The senator urged the United Nations to intervene with Tehran on behalf of Roxana Saberi, who grew up in Fargo.
By KEVIN DIAZ, BOB von STERNBERG and BILL McAULIFFE, Star Tribune
U.S. Sen. Amy Klobuchar, D-Minn., is urging the United Nations to intervene with the government of Iran to secure the immediate release of Roxana Saberi, an American journalist and former Miss North Dakota who grew up in Fargo, N.D., and graduated from Concordia College in Moorhead, Minn.
"I believe that the continued imprisonment of Ms. Saberi is unjustifiable and that the international community must make clear to the government of Iran that systematic oppression of free speech and political dissent will lead only to further isolation," Klobuchar wrote in a letter Monday to U.N. Secretary-General Ban Ki-moon.
Klobuchar said her office has also been in contact with the U.S. State Department about the matter.
Since 1979, the United States has not had direct diplomatic relations with Iran. A State Department spokesman said Monday that U.S. officials asked Swiss officials over the weekend to ask the Iranians for help in finding Saberi, but said he had not received a report back from them.
Saberi, 31, a freelance journalist, has not been heard from since her last call home Feb. 10, said her father, Reza, who lives in Fargo. She has lived in Iran for six years.
Saberi's father said the only updates he's received about his daughter have been from news service reports. But he hopes the intervention of the State Department will eventually lead to her release, he said.
"We haven't heard anything specific, but now that our senators are working on it for us, we're hoping the Department of State will begin a formal inquiry," he said.
Iranian cites 'illegal' activities
An Iranian official said Monday that Saberi was engaged in "illegal" activities because she continued working after the government revoked her press credentials in 2006.
Foreign Ministry spokesman Hasan Qashqavi did not specify why Saberi's credentials were revoked and refused to say whether she was in prison.
"Her accreditation was over in 2006 after Iranian authorities revoked her press card," Qashqavi said. "Her activities since 2006 were completely illegal and unauthorized."
Saberi doesn't buy the explanation, saying Monday that because his daughter's credentials were revoked two years ago, she has not reported on any government activities. "She had no access," he said. "How could she go and report something important? It's a groundless charge."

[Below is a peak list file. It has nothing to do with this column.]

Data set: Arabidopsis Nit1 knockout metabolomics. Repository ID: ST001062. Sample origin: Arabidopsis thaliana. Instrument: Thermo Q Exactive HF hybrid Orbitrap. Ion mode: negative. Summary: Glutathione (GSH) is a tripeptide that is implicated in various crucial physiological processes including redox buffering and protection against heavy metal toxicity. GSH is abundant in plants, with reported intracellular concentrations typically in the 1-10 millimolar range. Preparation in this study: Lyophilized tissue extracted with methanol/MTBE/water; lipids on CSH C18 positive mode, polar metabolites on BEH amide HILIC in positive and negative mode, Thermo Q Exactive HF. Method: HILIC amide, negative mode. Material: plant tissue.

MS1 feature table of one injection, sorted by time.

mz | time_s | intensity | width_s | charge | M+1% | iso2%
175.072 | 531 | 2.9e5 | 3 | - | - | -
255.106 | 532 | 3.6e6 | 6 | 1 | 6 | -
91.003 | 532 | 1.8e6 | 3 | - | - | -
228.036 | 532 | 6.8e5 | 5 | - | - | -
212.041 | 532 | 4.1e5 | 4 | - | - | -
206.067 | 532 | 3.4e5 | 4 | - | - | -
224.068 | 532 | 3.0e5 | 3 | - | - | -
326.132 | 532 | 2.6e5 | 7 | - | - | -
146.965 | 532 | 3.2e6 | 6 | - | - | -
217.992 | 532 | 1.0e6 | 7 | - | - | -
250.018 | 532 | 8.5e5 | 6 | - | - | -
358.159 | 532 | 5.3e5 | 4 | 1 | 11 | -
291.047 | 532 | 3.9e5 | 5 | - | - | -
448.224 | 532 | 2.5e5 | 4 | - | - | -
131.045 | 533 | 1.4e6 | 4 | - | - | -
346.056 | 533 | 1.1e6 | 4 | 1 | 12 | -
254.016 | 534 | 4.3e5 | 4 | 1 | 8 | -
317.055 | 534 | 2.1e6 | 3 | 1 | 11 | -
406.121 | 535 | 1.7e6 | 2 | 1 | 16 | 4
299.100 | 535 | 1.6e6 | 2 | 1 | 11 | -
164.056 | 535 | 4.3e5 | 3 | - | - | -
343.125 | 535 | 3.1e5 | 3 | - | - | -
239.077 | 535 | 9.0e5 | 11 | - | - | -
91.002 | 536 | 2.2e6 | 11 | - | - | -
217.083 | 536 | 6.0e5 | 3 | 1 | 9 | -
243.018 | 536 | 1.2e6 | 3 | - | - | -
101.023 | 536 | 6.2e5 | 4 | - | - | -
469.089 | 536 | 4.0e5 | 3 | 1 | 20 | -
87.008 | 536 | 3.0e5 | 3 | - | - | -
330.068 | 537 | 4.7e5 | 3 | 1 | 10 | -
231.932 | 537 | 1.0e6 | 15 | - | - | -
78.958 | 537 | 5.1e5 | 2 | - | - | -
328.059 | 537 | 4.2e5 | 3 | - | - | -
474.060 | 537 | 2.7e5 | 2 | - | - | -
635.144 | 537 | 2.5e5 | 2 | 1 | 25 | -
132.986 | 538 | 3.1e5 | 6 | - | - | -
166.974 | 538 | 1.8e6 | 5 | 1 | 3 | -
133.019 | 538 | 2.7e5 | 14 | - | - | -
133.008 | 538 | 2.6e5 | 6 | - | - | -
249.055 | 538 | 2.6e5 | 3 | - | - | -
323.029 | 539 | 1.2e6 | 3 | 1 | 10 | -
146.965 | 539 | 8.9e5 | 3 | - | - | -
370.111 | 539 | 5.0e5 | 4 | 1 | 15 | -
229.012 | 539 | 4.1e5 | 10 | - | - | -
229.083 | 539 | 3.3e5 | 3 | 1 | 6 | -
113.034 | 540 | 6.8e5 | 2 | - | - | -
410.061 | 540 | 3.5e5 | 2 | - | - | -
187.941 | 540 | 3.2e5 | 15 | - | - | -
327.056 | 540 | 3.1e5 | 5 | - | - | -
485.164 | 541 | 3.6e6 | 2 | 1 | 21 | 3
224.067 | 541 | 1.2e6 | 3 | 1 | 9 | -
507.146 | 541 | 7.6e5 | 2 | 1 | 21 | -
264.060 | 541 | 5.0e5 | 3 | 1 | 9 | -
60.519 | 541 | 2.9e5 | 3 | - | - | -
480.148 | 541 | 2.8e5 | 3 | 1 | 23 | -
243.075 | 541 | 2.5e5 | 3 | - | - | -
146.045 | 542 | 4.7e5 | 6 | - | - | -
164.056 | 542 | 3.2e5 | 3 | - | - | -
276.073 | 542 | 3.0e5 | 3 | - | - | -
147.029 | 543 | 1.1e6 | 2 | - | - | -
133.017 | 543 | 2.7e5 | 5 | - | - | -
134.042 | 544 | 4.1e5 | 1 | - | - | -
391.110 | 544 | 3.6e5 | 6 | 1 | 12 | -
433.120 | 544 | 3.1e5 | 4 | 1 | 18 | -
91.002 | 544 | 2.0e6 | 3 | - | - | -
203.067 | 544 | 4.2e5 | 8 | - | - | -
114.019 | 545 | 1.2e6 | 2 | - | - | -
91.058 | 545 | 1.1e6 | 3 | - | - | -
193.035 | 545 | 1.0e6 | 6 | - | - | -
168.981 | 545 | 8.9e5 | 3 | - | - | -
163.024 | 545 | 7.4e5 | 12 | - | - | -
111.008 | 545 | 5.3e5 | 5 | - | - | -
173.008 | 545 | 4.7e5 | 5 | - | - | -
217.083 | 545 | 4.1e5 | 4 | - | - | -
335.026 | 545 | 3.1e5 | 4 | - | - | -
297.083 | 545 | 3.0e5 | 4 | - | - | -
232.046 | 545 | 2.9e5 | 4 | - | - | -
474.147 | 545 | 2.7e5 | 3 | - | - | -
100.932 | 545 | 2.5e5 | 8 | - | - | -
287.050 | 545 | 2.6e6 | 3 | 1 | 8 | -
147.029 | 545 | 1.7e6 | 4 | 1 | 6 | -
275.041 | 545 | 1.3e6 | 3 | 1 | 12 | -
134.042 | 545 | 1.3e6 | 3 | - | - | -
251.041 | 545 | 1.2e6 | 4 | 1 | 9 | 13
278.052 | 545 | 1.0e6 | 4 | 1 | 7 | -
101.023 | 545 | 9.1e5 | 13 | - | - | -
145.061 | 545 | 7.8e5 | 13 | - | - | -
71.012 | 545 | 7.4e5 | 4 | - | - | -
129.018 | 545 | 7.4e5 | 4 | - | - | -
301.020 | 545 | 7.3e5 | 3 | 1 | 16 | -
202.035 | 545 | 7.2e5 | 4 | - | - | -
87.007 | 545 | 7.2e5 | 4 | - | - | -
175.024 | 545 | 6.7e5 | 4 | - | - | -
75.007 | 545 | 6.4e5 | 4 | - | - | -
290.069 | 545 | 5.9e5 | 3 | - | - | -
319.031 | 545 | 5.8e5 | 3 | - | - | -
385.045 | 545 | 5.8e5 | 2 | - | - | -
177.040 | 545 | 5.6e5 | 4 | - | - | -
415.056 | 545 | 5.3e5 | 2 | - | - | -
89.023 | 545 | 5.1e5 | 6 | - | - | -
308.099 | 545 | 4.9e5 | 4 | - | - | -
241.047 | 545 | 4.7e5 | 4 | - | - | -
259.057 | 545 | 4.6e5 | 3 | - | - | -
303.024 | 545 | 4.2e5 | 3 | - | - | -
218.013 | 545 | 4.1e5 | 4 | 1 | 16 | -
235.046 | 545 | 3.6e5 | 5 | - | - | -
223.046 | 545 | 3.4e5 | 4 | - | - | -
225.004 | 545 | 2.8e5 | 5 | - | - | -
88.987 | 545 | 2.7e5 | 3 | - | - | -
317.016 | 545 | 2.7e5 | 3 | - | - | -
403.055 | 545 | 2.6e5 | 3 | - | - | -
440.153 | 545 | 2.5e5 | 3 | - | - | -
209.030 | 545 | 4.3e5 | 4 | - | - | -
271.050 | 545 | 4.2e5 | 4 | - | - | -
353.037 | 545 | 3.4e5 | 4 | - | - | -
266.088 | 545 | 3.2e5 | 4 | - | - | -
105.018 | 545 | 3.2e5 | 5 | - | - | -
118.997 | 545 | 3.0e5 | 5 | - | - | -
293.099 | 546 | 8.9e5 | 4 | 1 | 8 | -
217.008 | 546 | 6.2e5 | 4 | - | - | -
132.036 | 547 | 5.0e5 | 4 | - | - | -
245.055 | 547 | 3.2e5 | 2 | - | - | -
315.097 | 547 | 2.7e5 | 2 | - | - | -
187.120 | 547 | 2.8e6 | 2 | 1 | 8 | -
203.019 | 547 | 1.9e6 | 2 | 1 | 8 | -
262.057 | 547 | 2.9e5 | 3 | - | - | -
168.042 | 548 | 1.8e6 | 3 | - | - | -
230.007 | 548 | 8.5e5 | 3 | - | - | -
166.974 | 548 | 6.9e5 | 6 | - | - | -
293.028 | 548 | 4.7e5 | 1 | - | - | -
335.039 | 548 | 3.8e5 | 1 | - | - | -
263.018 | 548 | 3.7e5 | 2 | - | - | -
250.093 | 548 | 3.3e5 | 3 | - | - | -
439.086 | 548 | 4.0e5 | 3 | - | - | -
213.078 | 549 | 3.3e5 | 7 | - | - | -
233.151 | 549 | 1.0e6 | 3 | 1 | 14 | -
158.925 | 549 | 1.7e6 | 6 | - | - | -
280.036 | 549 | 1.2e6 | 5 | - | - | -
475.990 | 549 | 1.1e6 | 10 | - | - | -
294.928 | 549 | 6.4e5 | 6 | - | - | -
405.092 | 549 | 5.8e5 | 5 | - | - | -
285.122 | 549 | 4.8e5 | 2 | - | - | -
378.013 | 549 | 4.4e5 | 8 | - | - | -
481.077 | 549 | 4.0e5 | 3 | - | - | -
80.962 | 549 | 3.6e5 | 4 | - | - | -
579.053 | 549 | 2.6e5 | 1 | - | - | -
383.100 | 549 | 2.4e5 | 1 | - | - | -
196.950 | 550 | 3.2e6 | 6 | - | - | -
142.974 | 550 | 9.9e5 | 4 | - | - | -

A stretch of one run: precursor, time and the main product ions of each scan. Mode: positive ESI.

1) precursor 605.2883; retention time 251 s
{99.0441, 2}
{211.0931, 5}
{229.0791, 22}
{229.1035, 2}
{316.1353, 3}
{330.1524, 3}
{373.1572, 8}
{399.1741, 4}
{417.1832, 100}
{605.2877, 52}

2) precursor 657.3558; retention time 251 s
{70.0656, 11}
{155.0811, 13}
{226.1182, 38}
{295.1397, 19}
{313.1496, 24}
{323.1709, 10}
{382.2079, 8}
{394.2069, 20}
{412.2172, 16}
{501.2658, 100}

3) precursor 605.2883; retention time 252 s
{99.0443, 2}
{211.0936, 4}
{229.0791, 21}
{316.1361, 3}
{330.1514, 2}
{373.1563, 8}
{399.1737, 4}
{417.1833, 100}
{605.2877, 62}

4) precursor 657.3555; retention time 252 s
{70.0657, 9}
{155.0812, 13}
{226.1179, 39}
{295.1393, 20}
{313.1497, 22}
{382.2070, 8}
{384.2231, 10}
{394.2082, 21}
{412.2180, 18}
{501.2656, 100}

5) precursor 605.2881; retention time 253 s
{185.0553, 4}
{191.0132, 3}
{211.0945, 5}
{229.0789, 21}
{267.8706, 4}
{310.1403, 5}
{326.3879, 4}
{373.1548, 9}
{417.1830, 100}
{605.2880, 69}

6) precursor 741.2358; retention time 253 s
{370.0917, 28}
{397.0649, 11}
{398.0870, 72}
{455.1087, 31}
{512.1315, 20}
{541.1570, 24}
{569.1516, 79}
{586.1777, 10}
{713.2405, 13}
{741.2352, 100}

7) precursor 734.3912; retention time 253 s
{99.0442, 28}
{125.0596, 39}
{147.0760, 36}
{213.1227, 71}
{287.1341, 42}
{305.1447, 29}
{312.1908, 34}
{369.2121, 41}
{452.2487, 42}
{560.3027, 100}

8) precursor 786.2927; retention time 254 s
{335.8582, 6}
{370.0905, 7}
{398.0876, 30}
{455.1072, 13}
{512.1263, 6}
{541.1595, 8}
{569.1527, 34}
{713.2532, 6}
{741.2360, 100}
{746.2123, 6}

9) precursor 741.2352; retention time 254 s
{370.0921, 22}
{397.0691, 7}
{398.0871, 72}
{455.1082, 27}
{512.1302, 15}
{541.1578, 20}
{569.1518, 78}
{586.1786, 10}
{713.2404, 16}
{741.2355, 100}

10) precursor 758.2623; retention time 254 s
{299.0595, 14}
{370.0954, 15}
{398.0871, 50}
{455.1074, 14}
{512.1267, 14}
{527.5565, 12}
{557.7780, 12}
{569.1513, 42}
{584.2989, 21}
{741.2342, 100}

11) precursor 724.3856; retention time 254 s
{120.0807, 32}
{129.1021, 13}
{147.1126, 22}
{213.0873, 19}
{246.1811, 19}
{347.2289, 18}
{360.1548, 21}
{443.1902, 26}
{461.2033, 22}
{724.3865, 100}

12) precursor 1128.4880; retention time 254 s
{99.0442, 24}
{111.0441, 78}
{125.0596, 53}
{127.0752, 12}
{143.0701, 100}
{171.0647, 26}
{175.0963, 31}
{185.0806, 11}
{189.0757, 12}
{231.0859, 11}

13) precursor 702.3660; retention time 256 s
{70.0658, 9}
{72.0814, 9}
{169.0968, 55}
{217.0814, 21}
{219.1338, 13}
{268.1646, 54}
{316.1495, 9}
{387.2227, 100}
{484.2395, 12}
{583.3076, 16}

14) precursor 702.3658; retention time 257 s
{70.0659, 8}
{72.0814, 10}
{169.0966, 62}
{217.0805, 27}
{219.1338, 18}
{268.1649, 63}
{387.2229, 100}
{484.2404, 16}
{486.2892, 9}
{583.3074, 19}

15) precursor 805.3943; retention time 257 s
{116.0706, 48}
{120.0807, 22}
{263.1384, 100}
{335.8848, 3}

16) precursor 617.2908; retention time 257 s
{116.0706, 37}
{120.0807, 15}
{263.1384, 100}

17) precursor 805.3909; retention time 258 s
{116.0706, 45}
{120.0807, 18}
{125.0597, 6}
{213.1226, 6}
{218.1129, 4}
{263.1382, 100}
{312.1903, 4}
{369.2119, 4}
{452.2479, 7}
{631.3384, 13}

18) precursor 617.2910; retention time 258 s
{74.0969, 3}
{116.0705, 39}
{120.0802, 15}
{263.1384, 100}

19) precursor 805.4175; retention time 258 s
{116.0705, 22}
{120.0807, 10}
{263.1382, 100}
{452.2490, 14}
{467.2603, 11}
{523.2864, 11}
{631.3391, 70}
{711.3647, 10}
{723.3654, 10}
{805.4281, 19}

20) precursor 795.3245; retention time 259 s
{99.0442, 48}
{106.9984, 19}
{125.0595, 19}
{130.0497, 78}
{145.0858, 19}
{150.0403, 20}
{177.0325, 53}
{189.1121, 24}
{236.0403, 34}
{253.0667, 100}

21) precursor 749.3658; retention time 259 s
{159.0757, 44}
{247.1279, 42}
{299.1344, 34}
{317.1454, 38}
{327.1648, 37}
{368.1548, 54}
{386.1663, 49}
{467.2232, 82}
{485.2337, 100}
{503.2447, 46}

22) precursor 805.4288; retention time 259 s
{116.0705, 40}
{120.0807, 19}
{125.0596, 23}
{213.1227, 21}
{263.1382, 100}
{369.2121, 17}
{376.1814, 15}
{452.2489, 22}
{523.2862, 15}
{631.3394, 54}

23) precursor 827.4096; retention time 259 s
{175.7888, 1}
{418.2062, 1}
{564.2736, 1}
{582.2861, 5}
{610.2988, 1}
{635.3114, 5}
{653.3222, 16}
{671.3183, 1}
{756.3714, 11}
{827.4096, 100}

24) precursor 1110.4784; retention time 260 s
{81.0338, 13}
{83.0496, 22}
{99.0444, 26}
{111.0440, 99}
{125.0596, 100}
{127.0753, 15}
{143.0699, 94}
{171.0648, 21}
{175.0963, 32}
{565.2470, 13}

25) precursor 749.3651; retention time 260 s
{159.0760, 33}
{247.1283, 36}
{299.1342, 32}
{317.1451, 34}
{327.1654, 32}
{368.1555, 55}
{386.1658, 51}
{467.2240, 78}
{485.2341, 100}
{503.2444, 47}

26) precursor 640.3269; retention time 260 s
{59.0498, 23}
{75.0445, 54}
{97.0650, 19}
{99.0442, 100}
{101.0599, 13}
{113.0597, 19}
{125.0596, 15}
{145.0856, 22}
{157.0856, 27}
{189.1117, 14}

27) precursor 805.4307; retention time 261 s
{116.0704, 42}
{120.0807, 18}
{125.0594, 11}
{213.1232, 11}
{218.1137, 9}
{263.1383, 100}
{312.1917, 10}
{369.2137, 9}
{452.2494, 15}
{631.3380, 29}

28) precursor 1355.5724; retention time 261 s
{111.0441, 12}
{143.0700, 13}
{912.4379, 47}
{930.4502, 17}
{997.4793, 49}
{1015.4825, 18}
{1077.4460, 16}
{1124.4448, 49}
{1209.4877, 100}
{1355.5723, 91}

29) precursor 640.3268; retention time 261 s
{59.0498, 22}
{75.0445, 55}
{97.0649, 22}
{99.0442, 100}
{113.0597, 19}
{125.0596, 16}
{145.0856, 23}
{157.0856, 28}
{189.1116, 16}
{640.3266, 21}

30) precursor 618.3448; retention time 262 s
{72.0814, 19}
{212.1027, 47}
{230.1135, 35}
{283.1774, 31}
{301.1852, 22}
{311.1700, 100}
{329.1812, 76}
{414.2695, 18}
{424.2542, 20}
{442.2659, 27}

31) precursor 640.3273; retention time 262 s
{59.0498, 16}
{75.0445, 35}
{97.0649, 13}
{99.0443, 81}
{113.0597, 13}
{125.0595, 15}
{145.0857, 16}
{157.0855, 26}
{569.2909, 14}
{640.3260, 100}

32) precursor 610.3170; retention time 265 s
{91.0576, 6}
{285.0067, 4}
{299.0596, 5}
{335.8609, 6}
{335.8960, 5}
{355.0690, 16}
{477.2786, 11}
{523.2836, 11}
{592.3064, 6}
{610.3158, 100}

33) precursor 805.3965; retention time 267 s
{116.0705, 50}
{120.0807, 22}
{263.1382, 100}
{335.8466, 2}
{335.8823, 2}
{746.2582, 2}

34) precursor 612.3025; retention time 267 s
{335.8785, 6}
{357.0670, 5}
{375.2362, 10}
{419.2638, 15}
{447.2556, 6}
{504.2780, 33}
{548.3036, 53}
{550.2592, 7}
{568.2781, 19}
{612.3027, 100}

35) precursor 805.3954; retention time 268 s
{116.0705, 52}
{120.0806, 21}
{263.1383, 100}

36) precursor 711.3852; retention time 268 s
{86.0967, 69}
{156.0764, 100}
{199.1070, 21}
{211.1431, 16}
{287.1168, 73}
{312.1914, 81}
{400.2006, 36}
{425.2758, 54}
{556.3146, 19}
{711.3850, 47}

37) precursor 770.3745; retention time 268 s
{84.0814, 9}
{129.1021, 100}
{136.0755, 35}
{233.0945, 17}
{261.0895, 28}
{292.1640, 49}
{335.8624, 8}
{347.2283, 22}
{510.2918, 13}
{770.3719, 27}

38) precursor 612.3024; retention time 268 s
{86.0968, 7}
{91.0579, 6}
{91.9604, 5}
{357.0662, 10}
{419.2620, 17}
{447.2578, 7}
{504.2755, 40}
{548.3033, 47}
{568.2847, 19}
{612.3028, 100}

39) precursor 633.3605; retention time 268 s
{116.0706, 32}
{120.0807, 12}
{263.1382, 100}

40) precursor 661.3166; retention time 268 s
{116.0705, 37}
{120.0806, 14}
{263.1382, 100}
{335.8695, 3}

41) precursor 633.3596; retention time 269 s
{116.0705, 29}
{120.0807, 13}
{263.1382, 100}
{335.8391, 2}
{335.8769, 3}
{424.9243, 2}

On Sunday, he said family members "hope they tell us where they're holding her and what, if any, the charges are."
If the State Department can't get answers, Saberi said he'll go to Iran himself. "We are sure that she wouldn't do anything wrong and they are not allowing us to defend her legally," he said.
Officials in Iran have not publicly confirmed the arrest. Human rights groups have criticized Iran for arresting journalists and suppressing freedom of speech.
Saberi's father said that in her second-to-last phone call, which lasted about a minute, she told him she was arrested after buying a bottle of wine.
Buying and selling alcohol are illegal in Iran.
Qashqavi did not mention the bottle of wine at his news conference Monday.
Saberi graduated summa cum laude from Concordia with degrees in mass communication and French.
She then spent two years as a reporter for KVLY in Fargo. In 1997, she was Miss North Dakota.
Reza Saberi said his daughter had been determined to go to Iran.
"I was very worried and I was reluctant for her to go," he said. "She was very persistent about it."
Staff writer Aimee Blanchette and the Associated Press contributed to this report. email@example.com • 202-408-2753 firstname.lastname@example.org • 612-673-7184 email@example.com • 612-673-7646
March 3, 2009